The House of Grey £20.00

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Description

PRE-ORDER FOR DESPATCH ON 15th SEPTEMBER 2019

If you order from Tudor Times, you will receive extended family trees - too big to go into the book - this offer is available only through Tudor Times.

The Grey family was one of mediaeval England's most important dynasties, serving the kings of England as sheriffs, barons and military leaders, from the reign of William the Conqueror. During the Wars of the roses, Edmund Grey of Ruthyn played a decisive role at the Battle of Northampton when he changed allegiance from Lancaster to York. By contrast, Edmund’s cousin, Sir John Grey, died fighting for Lancaster at the second battle of St Albans, leaving a widow, Elizabeth, née Woodville, and two young sons, Thomas and Richard. Astonishingly, the widowed Elizabeth caught the eye of Edward IV and ascended to the throne as the first Yorkist queen, giving her sons a place at the heart of the royal family.

The competition for control of the young Edward V between the Greys and Richard, Duke of Gloucester, led to Richard Grey’s summary execution and the disappearance of their royal half-brothers when Gloucester became king.  Thomas Grey vowed revenge and joined Henry Tudor in exile. When Thomas’s niece, Elizabeth of York, became queen, the family returned to court, but Henry VII was wary enough of Thomas to imprison him for a short time.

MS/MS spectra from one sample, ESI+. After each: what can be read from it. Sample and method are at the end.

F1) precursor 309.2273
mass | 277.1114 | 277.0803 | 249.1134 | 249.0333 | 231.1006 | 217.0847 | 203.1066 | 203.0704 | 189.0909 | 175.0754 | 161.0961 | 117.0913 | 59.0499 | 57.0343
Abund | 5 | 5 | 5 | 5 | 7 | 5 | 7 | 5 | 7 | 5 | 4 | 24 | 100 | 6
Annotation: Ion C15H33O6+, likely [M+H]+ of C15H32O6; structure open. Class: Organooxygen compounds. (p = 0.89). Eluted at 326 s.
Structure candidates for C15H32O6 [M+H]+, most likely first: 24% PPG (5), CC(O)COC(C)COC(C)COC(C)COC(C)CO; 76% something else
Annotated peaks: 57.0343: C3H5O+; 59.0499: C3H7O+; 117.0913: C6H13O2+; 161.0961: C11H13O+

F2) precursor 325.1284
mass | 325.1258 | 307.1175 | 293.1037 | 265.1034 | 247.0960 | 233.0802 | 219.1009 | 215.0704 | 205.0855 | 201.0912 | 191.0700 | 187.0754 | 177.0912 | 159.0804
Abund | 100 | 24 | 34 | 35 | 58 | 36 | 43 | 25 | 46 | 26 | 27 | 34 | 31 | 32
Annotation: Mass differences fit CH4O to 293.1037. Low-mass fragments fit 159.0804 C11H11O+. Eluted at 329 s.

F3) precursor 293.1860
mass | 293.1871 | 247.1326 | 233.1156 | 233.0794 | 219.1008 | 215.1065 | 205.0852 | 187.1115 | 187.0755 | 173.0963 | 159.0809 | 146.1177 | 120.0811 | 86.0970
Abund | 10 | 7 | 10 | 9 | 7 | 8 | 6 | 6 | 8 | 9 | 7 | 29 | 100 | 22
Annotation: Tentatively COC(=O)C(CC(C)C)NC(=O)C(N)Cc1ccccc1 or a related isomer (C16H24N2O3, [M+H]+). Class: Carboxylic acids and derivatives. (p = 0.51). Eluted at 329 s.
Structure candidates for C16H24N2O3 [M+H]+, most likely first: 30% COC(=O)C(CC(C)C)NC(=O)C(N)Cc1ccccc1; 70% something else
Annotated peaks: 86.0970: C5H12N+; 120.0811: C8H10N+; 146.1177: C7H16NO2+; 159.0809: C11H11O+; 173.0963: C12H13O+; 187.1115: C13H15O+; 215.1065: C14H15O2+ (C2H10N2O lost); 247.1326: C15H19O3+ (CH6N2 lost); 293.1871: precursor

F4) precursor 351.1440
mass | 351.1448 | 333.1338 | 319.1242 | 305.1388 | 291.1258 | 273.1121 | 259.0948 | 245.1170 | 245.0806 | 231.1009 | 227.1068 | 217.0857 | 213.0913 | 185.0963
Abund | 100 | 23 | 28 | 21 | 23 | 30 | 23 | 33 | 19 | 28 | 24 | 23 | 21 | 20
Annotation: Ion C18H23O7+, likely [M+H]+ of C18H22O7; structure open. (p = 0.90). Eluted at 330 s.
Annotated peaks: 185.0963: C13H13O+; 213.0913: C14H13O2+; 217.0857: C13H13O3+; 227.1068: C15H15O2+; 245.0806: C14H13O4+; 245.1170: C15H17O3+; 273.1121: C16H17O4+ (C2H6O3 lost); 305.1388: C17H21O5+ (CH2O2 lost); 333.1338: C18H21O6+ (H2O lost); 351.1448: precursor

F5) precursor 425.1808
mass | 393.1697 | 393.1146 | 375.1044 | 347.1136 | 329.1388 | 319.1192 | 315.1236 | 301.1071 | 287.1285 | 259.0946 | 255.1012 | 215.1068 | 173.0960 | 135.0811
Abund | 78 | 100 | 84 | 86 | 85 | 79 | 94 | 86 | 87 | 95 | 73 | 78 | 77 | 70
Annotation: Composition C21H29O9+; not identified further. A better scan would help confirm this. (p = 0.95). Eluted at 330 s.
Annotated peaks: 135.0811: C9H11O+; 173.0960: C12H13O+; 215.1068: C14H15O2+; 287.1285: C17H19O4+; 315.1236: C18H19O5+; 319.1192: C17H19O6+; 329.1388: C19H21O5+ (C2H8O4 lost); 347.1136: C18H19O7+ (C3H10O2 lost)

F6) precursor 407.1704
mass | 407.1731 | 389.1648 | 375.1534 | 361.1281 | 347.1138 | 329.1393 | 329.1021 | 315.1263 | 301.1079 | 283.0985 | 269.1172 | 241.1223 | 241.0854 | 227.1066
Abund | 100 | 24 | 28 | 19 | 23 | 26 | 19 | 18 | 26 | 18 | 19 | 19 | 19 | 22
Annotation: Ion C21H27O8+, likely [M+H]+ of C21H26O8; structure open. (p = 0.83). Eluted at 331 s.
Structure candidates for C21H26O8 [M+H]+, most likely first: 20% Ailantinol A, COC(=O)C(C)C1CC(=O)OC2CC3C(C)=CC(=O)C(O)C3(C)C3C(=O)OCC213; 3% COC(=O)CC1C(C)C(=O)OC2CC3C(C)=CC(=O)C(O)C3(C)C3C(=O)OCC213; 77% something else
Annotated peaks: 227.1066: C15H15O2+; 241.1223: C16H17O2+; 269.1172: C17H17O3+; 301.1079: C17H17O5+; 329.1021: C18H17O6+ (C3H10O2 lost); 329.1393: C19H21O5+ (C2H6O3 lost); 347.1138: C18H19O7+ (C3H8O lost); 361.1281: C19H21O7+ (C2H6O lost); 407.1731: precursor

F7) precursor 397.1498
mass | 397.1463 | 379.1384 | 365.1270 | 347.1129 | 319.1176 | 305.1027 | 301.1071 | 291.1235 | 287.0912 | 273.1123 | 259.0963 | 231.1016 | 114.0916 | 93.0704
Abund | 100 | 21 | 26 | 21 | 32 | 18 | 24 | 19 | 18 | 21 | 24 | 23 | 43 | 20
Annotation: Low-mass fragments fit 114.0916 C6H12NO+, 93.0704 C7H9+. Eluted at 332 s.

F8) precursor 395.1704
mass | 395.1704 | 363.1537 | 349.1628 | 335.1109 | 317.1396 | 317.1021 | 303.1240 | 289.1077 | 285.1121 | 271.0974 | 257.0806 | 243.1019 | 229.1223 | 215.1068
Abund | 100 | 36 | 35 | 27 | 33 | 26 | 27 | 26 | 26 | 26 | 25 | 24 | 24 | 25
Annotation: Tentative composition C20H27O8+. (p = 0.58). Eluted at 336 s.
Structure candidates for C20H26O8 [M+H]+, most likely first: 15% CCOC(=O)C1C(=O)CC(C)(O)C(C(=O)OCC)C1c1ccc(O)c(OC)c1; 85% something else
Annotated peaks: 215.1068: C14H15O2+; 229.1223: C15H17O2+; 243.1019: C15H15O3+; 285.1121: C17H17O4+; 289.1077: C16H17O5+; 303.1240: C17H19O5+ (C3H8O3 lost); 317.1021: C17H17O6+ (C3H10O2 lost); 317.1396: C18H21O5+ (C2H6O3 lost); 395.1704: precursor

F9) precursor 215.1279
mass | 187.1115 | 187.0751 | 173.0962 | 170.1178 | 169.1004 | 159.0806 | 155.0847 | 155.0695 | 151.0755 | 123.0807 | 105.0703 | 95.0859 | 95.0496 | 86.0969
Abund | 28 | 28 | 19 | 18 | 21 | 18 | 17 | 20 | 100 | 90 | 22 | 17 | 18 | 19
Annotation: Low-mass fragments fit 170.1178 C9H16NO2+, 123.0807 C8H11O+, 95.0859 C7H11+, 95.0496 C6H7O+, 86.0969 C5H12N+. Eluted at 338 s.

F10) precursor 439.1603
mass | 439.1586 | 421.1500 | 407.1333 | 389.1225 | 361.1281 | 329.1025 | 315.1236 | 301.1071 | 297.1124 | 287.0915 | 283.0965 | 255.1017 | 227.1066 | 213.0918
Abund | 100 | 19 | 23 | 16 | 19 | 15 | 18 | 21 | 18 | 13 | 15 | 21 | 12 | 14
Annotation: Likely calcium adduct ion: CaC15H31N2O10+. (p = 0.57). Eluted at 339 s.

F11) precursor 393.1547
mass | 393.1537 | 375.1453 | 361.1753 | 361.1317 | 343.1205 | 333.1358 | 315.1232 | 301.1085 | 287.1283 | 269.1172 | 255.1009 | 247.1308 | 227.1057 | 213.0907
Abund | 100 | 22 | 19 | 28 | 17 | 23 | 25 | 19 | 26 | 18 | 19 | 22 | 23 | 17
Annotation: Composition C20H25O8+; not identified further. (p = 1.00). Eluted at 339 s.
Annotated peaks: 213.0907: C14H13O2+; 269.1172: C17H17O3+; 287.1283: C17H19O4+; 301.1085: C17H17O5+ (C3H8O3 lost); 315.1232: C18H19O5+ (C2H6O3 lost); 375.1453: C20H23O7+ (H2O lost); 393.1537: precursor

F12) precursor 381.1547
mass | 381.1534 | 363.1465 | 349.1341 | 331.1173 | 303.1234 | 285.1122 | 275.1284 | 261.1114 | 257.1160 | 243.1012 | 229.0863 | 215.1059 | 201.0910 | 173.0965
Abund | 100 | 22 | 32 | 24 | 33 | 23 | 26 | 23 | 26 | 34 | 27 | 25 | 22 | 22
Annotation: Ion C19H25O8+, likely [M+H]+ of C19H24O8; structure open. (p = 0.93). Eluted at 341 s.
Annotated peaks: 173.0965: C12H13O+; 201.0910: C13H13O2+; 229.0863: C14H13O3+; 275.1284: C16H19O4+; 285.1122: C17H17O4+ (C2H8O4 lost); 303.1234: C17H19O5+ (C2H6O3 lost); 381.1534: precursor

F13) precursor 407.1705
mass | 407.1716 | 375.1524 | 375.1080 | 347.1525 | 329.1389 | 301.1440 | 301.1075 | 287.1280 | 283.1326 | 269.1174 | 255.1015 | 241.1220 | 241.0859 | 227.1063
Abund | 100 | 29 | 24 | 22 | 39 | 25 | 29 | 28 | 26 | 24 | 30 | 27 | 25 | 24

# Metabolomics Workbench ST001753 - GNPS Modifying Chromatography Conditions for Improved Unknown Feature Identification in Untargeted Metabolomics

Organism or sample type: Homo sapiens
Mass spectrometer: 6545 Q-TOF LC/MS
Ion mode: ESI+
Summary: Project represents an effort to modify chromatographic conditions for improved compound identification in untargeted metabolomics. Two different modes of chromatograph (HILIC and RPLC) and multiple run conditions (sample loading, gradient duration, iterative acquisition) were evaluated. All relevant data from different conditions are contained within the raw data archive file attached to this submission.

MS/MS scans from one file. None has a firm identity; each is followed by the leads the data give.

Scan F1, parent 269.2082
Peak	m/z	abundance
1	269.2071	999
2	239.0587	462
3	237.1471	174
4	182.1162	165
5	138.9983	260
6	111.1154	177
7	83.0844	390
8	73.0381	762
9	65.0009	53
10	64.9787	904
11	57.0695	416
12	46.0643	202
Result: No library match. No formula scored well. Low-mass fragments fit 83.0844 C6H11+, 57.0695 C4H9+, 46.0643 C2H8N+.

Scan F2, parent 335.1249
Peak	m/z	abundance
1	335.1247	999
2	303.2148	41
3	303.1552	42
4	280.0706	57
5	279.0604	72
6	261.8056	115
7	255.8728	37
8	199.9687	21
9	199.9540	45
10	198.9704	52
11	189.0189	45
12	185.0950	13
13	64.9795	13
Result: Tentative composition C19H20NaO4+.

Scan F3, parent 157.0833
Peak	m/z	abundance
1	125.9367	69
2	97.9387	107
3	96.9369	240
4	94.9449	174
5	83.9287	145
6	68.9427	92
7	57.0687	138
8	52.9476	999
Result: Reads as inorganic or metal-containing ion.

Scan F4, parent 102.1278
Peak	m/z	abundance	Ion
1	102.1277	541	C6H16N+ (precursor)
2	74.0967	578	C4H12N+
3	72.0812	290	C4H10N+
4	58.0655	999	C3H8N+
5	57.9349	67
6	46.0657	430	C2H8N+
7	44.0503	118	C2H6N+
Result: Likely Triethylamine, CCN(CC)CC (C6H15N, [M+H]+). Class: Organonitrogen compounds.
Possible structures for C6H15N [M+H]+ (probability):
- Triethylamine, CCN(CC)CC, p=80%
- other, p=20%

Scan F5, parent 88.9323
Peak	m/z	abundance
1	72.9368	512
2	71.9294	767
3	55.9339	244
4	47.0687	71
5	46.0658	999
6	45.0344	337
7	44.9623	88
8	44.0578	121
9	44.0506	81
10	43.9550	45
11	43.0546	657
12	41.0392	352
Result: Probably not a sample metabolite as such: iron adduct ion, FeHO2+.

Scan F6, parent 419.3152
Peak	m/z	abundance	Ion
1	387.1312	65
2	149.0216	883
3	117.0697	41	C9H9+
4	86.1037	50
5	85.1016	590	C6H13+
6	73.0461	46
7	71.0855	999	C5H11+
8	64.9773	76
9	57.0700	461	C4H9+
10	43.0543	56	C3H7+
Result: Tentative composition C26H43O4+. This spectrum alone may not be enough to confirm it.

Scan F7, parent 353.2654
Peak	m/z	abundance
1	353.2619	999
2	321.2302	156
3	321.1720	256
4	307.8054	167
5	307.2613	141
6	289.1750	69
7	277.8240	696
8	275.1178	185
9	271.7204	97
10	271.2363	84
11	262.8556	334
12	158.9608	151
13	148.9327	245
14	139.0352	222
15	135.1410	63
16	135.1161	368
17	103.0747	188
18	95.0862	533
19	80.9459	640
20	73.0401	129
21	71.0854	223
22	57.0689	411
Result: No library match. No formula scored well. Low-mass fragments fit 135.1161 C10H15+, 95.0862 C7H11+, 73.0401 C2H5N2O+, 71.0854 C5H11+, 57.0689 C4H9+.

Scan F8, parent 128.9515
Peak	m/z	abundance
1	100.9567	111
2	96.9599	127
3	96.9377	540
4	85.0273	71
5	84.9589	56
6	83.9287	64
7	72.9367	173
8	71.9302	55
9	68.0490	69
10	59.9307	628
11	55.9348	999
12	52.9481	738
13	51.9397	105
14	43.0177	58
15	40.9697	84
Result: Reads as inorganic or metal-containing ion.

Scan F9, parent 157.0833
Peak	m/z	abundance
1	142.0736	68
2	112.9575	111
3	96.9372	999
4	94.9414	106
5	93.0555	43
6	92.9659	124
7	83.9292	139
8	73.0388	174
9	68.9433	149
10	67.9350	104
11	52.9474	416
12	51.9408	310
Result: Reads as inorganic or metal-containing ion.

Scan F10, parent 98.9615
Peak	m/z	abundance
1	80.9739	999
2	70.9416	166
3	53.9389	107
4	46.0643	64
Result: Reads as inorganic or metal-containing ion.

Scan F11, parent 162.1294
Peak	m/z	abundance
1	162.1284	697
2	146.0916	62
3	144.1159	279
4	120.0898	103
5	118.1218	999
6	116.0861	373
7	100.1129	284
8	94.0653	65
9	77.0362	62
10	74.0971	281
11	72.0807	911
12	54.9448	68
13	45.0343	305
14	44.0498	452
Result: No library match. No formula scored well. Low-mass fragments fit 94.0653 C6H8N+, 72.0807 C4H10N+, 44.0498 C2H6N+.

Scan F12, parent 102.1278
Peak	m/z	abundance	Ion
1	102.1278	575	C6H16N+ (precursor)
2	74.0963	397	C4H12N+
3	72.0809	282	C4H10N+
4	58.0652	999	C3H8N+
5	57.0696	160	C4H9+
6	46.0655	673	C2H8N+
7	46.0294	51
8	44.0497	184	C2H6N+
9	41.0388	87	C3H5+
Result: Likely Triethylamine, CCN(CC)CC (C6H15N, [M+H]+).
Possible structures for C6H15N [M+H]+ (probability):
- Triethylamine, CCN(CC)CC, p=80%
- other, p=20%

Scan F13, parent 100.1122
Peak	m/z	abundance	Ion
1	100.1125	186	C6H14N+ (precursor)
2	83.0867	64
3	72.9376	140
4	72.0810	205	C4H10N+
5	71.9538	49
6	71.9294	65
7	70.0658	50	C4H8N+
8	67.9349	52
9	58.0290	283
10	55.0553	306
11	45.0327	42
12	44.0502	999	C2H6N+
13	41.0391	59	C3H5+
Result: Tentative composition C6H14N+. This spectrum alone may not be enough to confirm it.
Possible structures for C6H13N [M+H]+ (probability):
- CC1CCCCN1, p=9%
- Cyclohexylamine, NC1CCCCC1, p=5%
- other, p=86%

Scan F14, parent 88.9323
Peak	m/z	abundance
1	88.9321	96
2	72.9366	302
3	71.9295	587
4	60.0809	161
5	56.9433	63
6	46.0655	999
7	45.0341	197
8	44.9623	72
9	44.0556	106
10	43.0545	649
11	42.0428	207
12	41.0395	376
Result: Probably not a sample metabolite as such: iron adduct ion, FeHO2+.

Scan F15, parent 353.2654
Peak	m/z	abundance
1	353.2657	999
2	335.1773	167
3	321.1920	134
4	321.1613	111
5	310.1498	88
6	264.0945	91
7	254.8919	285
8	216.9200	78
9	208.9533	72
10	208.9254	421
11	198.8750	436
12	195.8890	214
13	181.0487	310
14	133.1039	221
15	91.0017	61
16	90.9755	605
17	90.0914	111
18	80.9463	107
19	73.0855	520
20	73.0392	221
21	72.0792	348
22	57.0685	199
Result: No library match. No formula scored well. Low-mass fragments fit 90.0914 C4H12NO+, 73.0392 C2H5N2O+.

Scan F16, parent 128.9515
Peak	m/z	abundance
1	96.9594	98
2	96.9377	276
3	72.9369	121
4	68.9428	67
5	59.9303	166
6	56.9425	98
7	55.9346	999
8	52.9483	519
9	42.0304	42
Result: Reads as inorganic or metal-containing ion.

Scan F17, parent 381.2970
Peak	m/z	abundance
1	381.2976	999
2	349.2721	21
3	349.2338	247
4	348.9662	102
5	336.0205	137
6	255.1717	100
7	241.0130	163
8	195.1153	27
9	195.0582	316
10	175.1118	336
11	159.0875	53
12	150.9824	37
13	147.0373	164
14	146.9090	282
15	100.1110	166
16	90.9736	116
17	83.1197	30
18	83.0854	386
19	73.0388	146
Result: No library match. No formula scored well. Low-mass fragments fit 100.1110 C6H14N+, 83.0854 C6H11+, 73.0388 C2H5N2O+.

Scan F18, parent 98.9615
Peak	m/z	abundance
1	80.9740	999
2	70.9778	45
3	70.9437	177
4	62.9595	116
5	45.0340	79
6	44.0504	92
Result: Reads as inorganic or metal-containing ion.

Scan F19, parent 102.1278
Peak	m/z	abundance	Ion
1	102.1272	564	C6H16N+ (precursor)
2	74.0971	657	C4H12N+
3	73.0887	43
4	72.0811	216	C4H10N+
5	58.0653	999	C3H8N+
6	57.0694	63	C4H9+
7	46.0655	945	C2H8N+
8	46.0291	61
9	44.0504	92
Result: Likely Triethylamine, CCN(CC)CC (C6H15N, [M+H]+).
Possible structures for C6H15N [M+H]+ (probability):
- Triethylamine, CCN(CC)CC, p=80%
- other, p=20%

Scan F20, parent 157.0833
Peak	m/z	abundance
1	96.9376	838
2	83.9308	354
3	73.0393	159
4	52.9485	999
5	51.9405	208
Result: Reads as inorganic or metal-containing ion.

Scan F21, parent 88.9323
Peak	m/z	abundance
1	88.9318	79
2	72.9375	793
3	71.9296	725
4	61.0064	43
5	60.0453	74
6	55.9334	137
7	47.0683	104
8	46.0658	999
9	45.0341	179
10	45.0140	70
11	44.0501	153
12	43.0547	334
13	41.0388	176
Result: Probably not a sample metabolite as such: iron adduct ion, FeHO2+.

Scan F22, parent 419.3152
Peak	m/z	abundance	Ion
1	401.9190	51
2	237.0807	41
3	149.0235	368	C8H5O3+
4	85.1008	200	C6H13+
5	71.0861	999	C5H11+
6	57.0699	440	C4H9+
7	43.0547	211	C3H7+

Thomas married the greatest heiress in England, Cecily Bonville and their numerous children gained positions in the court of their cousin, Henry VIII, and his daughter, Mary. The 2nd Marquis was a vigorous supporter of Henry VIII’s divorce from Katharine of Aragon, but his son Henry’s reckless attempt to have his own daughter crowned led to disaster and the execution of Henry, his brother and his daughter, Lady Jane Grey, the 'Nine Days Queen'. 

Weaving the lives of these men and women from one family into a single narrative provides a vivid picture of the English mediaeval and Tudor court, reflecting how the personal was always political, as individual relationships and rivalries for land, power and money drove national events.

 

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